In November 2016, 71 percent of Florida voters approved Amendment 2 to the state constitution allowing the use of low THC marijuana by patients with medical conditions like cancer, epilepsy, glaucoma and post-traumatic stress disorder. As of August 1, 2017, the Washington Examiner reports that 29 states allow medical marijuana use, while eight plus the District of Columbia have legalized it recreationally.
But there is a key legal point clouding the issue and it’s causing delays in some state- and local-level MMTC approvals.
Currently, marijuana use is illegal at the federal level as it is technically considered a Schedule 1 drug thanks to the Controlled Substance Act of 1970. According to an August 11, 2016 Newsweek story, “Substances in Schedule 1 are determined by the Food and Drug Administration to have no medical use. States that allow marijuana for medical use or legalize recreation use remain in defiance of federal law.”
According to Newsweek, this paradox in law exists because “the Drug Enforcement Administration has not taken aggressive action in states that have opted to legalize medical marijuana or small amounts of marijuana for recreational use. The Justice Department reserved its right to challenge state laws if public health or safety problems emerge or if the states fail to enact strict regulations to control marijuana use and sale.”
Enter Gulfport Resolution 2017-99 that now authorizes the city manager and staff to prepare zoning amendments related to MMTCs that follow Florida statutes for review by the Planning and Zoning Board. Three sections of the city’s Chapter 22 of municipal code of ordinances entitled “Zoning” would be subject to amendment.
Gulfport Mayor Sam Henderson and Councilmember Michael Fridovich are firmly in favor of approving MMTCs in the city. They voted in favor of the resolution on Tuesday.
“We shouldn’t even be voting on this at the city level because it passed” at the state level “by referendum,” said Henderson. “That’s my issue with the whole thing. I’ve never had a problem with it and medical [marijuana] is run like a pharmacy. I would like to see us respect what the voters of the state of Florida asked for.”
Fridovich said, “I think it’s a great idea. Marijuana has medicinal purposes. We have people in the audience who have marijuana cards from other places and they have found it is beneficial to them. If it were up to me, I would approve a resolution for it to be legal on all fronts. For right now, I have no problem with this at all.”
Councilperson Yolanda Roman said the actions “from the state concern me. Until the full regulations are written, it is my preference not to adopt a Gulfport zoning ordinance. We can always bring this [topic] back if the need increases.”
She also noted that within two-and-a-half miles of Gulfport, a dispensary exists so she does not see the needs of Gulfport residents “being hindered.”
Regarding citizens contacting her with their opinions on the issue, “I’ve only received one comment since February. So, I’m not sure what the community really feels like.”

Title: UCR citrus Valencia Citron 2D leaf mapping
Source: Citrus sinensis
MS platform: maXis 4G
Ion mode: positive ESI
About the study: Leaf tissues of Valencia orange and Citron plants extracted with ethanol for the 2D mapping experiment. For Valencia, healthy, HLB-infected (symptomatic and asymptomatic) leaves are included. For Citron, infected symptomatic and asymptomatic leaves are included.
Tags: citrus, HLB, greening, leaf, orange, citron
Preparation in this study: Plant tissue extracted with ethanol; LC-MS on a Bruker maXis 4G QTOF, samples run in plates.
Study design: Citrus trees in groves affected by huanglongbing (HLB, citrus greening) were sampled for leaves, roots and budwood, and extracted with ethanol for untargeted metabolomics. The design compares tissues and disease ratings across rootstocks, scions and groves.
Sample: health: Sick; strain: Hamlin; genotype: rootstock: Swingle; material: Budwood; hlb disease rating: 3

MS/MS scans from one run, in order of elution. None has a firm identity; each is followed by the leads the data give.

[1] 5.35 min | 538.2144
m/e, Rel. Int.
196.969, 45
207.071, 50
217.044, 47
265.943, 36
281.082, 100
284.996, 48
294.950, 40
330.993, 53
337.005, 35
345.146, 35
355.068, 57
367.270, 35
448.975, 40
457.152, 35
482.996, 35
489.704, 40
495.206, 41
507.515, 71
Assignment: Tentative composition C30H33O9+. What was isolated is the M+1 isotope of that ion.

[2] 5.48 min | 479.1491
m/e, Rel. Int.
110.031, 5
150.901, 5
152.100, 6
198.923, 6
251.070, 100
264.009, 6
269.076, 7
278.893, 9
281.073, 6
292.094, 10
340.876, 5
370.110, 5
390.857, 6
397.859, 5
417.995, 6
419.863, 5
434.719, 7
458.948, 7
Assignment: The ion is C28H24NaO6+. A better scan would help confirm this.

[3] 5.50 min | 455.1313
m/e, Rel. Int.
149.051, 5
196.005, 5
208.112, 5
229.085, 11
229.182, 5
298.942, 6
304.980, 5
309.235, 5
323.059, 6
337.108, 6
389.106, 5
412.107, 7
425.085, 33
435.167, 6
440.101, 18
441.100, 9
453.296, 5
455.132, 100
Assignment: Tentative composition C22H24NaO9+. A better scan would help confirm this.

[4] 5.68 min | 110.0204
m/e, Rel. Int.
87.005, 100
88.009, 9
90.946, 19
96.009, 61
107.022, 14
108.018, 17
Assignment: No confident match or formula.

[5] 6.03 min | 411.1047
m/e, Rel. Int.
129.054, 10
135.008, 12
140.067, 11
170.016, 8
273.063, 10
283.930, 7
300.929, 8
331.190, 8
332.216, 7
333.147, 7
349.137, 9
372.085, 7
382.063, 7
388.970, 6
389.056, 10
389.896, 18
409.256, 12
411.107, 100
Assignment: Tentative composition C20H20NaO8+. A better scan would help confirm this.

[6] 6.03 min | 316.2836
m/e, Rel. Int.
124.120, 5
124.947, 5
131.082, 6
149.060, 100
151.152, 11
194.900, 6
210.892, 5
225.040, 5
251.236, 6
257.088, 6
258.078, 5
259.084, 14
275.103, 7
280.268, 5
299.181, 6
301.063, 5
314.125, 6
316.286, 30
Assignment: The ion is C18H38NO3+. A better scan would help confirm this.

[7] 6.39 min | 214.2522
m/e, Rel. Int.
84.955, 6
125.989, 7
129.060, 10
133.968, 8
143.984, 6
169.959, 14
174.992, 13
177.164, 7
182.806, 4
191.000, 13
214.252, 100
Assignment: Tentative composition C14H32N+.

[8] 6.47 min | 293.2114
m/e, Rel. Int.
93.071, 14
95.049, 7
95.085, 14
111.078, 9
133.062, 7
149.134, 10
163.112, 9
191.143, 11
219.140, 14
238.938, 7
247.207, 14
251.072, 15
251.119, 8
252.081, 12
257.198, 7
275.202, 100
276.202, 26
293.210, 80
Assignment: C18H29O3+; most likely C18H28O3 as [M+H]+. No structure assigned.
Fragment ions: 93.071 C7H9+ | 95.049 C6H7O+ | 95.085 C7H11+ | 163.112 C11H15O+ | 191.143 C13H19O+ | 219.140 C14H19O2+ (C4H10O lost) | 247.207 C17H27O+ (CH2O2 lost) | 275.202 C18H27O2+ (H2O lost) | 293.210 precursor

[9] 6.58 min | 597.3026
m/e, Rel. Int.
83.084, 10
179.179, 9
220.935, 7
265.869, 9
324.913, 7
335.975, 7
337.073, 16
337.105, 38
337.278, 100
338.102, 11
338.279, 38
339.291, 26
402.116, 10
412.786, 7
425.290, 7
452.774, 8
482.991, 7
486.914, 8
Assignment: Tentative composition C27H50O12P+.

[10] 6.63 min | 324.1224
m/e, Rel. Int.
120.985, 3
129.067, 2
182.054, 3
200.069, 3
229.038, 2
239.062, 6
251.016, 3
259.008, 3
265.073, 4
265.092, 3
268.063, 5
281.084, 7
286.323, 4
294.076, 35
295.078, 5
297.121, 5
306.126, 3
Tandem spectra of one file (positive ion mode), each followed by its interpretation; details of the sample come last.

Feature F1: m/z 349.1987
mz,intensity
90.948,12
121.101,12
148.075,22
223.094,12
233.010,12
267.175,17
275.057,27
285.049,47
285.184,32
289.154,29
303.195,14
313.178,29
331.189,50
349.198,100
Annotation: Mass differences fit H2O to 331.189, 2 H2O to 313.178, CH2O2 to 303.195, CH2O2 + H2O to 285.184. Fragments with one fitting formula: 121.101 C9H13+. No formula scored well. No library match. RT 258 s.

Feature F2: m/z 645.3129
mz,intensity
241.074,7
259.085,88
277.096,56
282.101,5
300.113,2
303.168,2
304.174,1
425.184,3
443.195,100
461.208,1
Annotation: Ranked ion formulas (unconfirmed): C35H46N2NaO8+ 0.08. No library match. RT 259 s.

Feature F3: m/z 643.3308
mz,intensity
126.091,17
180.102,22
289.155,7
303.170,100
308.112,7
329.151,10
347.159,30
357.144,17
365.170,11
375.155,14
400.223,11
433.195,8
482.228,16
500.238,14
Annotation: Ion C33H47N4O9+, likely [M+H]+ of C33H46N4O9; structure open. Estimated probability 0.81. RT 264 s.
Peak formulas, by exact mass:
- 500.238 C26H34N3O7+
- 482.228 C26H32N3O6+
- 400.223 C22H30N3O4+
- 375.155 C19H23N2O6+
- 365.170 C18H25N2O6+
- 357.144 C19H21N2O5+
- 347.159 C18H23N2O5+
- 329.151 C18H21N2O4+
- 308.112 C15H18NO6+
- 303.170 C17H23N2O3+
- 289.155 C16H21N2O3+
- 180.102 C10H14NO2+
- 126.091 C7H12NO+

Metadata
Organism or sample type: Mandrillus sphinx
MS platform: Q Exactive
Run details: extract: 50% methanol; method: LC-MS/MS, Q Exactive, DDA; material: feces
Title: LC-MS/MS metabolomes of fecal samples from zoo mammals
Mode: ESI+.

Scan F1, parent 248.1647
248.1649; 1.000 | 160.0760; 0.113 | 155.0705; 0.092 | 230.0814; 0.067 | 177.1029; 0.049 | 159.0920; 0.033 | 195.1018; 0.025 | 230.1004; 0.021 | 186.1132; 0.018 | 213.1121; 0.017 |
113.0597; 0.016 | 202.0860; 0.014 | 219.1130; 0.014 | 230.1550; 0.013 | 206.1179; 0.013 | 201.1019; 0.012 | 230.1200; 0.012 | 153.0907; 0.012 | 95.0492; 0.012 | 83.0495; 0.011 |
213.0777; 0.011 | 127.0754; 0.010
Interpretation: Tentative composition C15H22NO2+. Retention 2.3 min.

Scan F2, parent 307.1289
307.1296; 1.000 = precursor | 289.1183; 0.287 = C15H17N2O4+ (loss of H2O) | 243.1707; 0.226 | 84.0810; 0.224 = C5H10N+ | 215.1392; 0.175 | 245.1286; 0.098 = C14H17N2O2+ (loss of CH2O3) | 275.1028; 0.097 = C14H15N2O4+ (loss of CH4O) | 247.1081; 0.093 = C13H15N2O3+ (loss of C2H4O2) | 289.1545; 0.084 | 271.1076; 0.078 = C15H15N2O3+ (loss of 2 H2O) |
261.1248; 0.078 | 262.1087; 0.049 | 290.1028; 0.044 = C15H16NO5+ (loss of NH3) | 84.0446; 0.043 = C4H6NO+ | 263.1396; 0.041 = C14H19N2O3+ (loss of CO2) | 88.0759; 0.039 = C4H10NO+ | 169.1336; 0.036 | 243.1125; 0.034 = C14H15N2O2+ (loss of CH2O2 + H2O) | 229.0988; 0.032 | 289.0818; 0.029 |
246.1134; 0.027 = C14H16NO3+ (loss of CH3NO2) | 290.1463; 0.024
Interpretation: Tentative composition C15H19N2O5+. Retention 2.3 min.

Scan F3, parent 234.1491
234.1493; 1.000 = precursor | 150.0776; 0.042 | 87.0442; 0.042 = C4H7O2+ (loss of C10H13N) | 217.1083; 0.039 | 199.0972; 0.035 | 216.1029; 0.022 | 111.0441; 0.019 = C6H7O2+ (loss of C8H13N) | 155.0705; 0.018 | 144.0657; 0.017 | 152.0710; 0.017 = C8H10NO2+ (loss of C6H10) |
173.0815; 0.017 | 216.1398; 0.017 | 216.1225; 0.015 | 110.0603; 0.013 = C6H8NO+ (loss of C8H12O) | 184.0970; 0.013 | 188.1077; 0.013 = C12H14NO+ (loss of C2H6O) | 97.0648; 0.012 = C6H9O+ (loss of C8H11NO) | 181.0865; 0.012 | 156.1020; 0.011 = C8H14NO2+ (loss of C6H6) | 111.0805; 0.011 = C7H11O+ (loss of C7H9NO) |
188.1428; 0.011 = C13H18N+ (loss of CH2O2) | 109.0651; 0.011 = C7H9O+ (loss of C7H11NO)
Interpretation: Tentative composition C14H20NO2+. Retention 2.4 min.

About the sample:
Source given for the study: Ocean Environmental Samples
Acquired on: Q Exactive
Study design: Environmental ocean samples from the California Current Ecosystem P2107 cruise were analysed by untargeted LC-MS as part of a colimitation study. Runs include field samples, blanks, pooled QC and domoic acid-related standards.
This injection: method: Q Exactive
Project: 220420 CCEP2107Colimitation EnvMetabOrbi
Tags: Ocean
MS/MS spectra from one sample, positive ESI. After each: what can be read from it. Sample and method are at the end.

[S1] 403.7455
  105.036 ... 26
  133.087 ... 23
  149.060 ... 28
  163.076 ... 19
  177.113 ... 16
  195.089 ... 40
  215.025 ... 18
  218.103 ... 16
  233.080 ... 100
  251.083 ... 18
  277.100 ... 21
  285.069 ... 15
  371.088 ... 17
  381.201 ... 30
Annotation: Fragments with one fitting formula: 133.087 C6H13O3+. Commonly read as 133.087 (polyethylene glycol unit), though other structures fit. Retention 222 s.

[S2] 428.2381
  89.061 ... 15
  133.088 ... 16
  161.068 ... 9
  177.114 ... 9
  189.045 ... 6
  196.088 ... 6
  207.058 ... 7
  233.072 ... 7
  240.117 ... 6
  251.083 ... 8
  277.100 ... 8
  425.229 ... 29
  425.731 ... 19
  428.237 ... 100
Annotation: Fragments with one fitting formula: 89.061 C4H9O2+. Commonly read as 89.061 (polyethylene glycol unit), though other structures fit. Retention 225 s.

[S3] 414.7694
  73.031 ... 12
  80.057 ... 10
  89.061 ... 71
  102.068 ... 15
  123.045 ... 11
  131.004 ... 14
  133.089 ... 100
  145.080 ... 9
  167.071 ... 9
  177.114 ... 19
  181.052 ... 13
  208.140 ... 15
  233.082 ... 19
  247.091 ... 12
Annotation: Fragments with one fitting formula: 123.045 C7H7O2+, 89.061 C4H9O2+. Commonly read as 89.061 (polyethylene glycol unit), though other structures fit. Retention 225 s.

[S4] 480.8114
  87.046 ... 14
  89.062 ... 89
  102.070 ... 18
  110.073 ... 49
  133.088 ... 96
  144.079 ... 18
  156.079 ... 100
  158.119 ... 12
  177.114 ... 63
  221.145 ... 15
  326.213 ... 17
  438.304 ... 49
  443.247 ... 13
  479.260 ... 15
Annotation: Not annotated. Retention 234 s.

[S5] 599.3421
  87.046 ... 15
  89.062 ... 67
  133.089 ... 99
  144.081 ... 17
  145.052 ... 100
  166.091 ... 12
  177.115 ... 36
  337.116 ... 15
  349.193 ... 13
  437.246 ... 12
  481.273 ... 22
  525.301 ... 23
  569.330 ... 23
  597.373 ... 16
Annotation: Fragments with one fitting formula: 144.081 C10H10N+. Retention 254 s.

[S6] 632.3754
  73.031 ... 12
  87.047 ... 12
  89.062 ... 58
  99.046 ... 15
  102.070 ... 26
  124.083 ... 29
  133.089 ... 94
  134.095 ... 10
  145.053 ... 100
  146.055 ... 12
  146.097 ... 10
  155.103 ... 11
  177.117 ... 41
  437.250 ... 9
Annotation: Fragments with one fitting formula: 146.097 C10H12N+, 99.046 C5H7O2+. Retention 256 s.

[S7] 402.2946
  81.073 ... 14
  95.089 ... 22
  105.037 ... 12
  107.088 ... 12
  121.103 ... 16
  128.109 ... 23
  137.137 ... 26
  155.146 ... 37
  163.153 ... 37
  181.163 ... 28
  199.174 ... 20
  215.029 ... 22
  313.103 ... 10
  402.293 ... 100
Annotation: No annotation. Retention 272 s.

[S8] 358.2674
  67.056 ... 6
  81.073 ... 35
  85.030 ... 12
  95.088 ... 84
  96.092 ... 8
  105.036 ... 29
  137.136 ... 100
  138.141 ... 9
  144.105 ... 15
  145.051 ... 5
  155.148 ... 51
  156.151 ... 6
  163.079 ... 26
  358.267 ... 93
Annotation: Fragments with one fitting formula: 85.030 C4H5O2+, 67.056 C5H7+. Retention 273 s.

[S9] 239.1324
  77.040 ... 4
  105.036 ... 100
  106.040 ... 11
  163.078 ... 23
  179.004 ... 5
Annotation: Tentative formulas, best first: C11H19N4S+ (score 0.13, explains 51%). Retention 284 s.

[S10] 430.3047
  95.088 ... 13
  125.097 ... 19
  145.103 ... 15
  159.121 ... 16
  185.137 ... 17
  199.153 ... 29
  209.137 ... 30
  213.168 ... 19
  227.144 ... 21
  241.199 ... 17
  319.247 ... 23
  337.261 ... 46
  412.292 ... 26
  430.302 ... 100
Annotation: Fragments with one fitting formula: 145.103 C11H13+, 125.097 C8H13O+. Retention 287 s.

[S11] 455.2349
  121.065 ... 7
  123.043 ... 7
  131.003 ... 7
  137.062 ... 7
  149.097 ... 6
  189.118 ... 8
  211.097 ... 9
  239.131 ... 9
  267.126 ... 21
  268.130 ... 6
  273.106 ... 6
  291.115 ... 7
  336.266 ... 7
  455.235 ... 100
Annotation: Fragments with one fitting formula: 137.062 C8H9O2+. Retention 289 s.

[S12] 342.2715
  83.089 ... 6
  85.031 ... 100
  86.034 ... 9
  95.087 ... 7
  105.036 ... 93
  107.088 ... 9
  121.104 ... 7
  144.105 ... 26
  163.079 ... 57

Roman voted no on the resolution.
Vice Mayor Dan Liedtke asked, “If this were to pass, we wouldn’t be able to prevent dispensaries from being put on Shore or Beach boulevards?”
“That is correct,” said Gulfport City Manager Jim O’Reilly. “Wherever we allow a retail pharmacy, a dispensary would be allowed” unless it was restricted by a zoning ordinance.
“I would support a citywide ban versus allowing dispensaries because I’m concerned” how MMTCs “would change the character of downtown Gulfport. We can’t limit where they will go. When people voted on the state amendment, it wasn’t on the condition that they could walk to the nearest treatment center. Other cities in the county allow this.”
Liedtke voted no on the resolution.
Councilmember Christine Brown said as a result of the discussion, she received clarification that “things weren’t set in stone, yet” at the state level. “It’s not federally accepted.” Right now, “it’s only statewide,” she said, “and, “70 percent of Floridians voted for it.”
City staff clarified that, if approved, the council could control the presence of MMTC businesses in Gulfport through zoning applications that require a vote.
Brown voted yes on the resolution.
After Tuesday’s narrow approval, the next step for the city is for the zoning board to make a “yea” or “nay” recommendation to the council, said O’Reilly. There could be as many as three zoning amendments covering medical marijuana dispensing, treatment and processing facilities.
A zoning amendment receives two readings at separate council meetings along with votes, said O’Reilly. If approved on second reading, a zoning amendment becomes law.
In a recent Gabber editorial, Henderson wrote, “Marijuana has been demonized throughout modern American history. There is nothing to be afraid of. Florida is not going to turn into a drug-addled perpetual Woodstock. Marijuana has great medicinal value. It is natural, it is helpful and should be legal. Contact me or your city council representative to share your thoughts on this.”
In Other Business
Council unanimously passed resolutions to conduct a municipal general election on March 13, 2018 and to approve the application of a new daycare center at 5801 9th Avenue S.